Last year’s Finals was a doozy, wasn’t it? How did you, personally, experience it? Once you compartmentalized your disappointment about the Spurs being eliminated in the Western Conference Finals were you, as a basketball fan, able to enjoy a competitive seven-game series between the two best teams on the planet, without any emotional investment in the outcome? Were you cheering on Golden State, out of some loyalty/fondness for Steve Kerr and the chance to witness a historic team achieve its ultimate goal? Or did you find yourself pulling for Cleveland, hoping for Warriors fans to suffer some schadenfreude?
One of my friends (whose identity I won’t disclose here for reasons that will soon become apparent), a longtime Warriors fan, had a unique experience. He was incensed by the league’s decision to suspend Draymond Green for Game 5 due to an accumulation of “flagrant foul points.” Absolutely enraged by it. Now my pal isn’t the type to just merely complain on a message board or a blog about some perceived injustice. No, he’s a man of action, and a bit of an eccentric as well.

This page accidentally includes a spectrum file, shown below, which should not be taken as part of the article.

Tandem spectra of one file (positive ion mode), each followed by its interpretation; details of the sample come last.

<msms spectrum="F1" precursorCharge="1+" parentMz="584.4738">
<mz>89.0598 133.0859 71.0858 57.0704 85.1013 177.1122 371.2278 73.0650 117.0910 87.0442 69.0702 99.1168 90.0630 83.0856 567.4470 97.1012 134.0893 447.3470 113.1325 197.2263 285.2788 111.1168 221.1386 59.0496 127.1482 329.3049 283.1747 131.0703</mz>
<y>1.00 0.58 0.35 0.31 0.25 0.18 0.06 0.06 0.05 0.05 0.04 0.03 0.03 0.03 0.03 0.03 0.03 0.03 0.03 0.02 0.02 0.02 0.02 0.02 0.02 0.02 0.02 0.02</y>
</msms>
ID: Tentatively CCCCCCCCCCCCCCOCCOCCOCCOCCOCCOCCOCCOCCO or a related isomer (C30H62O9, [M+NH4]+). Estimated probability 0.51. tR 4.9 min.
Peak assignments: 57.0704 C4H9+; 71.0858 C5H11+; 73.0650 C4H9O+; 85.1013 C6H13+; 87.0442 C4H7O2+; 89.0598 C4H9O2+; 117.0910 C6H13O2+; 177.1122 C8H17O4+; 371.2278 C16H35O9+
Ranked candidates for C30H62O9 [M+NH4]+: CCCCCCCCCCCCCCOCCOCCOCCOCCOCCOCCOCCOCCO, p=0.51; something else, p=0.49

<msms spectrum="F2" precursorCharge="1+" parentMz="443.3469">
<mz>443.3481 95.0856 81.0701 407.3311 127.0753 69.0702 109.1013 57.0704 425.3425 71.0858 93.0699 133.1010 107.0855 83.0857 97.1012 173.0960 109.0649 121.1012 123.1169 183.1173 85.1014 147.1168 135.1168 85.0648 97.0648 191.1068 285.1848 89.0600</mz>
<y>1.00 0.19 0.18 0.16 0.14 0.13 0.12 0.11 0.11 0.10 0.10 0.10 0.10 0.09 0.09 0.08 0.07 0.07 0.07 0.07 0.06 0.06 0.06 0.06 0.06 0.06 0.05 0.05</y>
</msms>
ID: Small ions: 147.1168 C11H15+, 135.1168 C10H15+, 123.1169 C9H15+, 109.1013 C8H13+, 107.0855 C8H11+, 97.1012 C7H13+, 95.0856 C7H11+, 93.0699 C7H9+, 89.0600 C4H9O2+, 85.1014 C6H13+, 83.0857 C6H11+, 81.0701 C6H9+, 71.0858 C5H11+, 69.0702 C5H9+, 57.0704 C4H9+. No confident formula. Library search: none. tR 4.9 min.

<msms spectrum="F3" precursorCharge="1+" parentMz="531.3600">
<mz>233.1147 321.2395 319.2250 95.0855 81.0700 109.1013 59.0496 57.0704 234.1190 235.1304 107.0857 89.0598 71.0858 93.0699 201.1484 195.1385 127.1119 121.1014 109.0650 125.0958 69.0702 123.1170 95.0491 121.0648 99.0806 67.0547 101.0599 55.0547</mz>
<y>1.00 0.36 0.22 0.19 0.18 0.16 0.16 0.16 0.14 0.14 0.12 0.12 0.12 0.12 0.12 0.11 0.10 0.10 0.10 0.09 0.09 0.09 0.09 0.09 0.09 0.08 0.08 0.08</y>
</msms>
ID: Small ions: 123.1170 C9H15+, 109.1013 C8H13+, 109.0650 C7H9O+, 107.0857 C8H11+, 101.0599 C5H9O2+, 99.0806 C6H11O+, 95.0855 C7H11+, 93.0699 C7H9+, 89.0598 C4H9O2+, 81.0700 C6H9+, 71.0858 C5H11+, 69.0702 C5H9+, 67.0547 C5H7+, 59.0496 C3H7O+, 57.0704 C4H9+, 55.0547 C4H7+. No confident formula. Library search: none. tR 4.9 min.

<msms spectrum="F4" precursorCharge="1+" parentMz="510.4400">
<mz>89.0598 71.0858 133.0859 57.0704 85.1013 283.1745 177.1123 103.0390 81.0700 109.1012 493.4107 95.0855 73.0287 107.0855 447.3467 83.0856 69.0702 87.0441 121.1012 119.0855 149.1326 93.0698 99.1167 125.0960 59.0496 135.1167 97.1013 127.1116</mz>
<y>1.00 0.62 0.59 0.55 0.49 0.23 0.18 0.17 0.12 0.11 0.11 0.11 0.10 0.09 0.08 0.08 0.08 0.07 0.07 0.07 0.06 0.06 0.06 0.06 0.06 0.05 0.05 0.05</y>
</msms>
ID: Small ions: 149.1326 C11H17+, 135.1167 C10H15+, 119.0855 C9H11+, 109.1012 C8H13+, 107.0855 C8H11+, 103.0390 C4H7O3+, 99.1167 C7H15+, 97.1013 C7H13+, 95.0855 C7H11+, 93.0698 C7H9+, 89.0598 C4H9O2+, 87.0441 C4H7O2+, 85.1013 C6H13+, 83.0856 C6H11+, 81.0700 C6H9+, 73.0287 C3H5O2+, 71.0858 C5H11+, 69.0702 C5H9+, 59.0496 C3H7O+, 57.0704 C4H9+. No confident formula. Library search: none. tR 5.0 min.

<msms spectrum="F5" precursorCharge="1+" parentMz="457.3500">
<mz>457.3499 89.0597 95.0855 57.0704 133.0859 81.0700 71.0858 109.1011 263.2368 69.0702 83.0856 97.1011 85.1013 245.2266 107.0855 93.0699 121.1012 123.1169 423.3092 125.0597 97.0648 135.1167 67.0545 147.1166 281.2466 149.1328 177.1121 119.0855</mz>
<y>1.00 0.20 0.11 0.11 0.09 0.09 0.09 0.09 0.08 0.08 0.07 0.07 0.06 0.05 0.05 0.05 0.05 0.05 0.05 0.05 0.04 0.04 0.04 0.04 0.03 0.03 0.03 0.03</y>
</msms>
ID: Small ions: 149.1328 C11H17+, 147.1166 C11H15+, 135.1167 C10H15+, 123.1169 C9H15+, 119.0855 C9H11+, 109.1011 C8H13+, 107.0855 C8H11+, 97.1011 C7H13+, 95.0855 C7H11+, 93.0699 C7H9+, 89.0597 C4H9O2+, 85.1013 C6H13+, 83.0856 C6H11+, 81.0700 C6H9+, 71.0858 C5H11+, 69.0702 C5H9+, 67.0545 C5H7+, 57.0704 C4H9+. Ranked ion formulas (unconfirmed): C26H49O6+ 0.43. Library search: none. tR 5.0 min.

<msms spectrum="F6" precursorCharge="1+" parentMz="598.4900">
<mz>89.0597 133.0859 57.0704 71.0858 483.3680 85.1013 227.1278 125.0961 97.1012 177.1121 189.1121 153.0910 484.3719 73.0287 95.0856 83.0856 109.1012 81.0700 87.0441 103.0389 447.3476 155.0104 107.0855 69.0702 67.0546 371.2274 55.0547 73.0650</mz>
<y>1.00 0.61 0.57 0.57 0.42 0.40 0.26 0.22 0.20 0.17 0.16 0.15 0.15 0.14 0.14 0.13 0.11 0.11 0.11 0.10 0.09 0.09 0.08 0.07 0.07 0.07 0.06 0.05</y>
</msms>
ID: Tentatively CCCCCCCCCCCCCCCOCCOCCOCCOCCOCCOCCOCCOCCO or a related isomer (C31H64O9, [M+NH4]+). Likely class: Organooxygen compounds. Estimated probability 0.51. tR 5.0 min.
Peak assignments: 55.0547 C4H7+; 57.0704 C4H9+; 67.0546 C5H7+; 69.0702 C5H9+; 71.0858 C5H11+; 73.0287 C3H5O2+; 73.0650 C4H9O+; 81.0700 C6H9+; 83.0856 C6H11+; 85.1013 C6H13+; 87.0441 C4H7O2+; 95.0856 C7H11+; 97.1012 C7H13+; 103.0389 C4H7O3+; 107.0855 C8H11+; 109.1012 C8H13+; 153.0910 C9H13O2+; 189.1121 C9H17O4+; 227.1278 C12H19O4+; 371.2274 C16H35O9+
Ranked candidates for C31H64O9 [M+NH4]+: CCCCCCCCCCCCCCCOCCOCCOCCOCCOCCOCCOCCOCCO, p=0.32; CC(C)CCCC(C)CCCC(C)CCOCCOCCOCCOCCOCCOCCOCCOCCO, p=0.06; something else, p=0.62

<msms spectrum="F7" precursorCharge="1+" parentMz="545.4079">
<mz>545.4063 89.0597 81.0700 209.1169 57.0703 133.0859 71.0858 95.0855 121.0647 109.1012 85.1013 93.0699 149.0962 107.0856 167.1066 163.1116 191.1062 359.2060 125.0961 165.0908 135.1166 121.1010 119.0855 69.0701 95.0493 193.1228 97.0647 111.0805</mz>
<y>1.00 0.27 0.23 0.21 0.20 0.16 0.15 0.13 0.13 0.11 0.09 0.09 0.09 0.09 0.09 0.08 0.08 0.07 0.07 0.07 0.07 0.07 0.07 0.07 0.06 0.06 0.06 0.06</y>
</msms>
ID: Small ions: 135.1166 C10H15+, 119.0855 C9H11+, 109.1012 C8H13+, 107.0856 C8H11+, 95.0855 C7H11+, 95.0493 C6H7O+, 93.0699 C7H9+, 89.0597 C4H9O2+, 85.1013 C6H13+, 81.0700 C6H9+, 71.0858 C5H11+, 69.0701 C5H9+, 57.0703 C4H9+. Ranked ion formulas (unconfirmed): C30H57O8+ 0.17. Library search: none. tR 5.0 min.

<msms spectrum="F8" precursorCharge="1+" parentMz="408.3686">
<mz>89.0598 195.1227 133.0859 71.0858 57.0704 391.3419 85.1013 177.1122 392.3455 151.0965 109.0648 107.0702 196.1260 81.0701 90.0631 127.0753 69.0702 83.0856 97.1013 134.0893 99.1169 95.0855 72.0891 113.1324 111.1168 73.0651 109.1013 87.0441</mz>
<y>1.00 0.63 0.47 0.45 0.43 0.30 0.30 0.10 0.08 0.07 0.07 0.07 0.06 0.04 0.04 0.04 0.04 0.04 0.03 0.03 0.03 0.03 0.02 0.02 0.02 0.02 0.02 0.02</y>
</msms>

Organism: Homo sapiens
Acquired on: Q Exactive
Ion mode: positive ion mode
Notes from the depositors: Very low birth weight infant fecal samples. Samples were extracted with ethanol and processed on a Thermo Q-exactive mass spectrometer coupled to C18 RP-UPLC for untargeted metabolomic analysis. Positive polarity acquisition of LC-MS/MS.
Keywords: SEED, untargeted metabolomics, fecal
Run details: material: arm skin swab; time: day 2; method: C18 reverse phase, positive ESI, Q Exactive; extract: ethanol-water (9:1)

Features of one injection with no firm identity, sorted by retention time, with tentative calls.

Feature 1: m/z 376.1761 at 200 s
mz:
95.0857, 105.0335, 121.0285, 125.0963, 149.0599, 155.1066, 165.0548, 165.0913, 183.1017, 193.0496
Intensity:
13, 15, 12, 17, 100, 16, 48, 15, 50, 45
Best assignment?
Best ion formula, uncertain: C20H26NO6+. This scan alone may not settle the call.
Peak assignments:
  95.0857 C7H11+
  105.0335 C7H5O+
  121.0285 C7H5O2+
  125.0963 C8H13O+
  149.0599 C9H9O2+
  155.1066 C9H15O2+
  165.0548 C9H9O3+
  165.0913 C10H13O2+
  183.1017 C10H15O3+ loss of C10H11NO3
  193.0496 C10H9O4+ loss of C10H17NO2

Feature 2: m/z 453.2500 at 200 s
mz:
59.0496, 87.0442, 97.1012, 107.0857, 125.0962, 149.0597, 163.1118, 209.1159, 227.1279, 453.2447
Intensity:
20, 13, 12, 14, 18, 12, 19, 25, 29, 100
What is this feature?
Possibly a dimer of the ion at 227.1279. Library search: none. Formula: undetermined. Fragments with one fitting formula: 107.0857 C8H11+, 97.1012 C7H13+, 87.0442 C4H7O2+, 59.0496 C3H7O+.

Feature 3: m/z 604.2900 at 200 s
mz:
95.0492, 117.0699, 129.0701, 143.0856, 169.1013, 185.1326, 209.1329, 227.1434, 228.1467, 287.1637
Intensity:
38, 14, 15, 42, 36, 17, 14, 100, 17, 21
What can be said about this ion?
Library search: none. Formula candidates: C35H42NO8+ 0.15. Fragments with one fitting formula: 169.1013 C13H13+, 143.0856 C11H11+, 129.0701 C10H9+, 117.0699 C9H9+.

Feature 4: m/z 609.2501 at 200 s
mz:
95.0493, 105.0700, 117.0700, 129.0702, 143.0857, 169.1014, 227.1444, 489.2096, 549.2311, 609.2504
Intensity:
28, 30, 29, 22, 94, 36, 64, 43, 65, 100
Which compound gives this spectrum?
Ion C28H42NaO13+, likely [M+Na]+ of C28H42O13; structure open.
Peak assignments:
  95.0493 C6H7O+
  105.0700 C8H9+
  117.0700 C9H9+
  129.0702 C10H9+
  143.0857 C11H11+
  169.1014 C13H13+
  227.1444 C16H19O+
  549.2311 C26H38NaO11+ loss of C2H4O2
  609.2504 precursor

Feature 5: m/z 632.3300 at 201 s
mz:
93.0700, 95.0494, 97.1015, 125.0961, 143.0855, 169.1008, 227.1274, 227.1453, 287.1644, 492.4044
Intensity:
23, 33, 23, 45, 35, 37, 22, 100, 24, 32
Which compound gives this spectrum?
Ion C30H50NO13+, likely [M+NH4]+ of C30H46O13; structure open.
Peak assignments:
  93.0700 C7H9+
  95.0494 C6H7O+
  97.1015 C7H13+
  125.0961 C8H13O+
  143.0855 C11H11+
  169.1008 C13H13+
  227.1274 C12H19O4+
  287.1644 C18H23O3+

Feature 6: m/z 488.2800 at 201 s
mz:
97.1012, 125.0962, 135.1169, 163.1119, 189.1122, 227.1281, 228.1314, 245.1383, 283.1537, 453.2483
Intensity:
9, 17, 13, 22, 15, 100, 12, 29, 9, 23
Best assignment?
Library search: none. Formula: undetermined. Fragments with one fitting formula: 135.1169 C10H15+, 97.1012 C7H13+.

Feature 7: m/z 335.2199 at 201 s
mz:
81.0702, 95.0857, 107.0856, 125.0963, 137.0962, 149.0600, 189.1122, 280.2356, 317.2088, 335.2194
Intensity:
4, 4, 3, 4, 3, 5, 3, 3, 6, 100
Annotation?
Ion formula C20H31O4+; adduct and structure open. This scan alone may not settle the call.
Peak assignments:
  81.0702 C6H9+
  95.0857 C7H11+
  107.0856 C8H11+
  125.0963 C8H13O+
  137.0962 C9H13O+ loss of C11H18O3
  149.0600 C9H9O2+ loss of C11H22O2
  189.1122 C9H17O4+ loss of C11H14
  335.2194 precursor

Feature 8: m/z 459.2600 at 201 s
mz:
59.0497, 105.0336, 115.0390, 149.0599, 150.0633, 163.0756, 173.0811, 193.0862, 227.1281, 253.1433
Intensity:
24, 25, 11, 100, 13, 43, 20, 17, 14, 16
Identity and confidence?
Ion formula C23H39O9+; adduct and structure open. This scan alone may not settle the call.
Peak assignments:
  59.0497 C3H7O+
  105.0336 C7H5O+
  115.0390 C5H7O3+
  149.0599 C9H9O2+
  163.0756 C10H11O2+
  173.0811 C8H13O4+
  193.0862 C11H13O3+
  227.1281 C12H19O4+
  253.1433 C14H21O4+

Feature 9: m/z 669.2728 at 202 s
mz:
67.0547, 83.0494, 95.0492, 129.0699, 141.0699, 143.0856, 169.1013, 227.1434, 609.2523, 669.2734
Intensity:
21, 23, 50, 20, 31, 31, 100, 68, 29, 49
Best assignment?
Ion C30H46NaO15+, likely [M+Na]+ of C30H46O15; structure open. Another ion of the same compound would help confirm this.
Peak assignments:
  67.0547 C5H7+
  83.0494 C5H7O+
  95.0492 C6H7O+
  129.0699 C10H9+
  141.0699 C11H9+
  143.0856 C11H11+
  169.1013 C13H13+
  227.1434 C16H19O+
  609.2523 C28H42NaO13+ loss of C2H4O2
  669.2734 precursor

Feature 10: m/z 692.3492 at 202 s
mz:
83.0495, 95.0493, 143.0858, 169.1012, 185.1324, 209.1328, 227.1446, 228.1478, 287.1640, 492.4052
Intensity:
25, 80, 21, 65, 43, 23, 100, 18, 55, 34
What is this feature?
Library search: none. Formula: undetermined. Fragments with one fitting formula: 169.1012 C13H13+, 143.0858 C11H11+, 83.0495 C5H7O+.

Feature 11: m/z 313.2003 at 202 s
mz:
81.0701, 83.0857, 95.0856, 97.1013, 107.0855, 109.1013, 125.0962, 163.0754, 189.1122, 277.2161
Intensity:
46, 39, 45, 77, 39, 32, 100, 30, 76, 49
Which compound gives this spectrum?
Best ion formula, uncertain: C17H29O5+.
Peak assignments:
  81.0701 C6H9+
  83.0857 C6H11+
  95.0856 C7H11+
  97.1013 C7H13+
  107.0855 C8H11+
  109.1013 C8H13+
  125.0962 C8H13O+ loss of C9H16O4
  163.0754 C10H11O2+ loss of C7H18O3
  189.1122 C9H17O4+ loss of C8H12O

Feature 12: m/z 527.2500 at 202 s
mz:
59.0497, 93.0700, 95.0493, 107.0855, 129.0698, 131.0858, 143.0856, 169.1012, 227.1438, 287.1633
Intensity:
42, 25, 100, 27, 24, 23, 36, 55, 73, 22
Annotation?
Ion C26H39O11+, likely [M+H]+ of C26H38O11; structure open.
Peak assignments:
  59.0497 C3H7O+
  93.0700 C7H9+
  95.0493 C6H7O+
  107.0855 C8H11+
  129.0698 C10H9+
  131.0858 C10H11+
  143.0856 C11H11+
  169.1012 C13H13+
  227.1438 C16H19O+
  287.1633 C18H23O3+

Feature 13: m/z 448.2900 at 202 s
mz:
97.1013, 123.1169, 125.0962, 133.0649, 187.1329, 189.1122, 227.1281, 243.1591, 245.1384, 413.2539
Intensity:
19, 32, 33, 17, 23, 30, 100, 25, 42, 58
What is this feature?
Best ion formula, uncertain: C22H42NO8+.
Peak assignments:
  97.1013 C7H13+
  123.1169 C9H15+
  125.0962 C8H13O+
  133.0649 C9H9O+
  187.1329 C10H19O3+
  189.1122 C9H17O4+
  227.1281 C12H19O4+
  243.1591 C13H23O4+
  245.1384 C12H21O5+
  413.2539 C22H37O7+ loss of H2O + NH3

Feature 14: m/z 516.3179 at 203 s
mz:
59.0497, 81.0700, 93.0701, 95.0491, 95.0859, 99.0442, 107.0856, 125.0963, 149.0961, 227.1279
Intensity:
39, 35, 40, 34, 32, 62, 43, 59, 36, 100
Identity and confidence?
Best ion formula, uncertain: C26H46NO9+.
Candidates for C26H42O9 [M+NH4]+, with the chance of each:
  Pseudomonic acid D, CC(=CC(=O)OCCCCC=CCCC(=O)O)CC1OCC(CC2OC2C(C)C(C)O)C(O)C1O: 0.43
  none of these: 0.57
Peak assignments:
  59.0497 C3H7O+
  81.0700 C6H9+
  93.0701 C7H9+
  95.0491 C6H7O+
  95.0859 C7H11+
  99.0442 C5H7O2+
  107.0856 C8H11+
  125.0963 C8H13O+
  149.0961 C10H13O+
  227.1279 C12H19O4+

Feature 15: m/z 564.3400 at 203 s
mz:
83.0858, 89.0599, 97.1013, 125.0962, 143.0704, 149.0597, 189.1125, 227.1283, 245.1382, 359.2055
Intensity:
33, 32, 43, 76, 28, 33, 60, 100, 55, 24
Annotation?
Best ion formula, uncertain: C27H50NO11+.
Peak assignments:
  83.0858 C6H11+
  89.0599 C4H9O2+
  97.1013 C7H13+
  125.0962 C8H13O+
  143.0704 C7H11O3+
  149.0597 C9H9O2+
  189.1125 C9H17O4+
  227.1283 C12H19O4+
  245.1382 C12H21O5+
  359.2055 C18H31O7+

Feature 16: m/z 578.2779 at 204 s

So he decided to wager against his anger. So certain was he that the powers that be were conspiring against the Warriors in the name of a more compelling series that he decided to drive to Reno, Nevada for the sole purpose of placing a bet for a significant amount of money on the Cavaliers winning Game 5. He did not make any other bets in the sports-book. He did not play any table games. He did not book a room in a hotel. He simply drove to Reno to make one bet, ate a quick dinner at a diner and drove back. Round-trip 10 hours. He could’ve just made the wager online, saving himself time and gas money, but that wouldn’t have been an emphatic enough kick to the basketball gods’ nether-regions.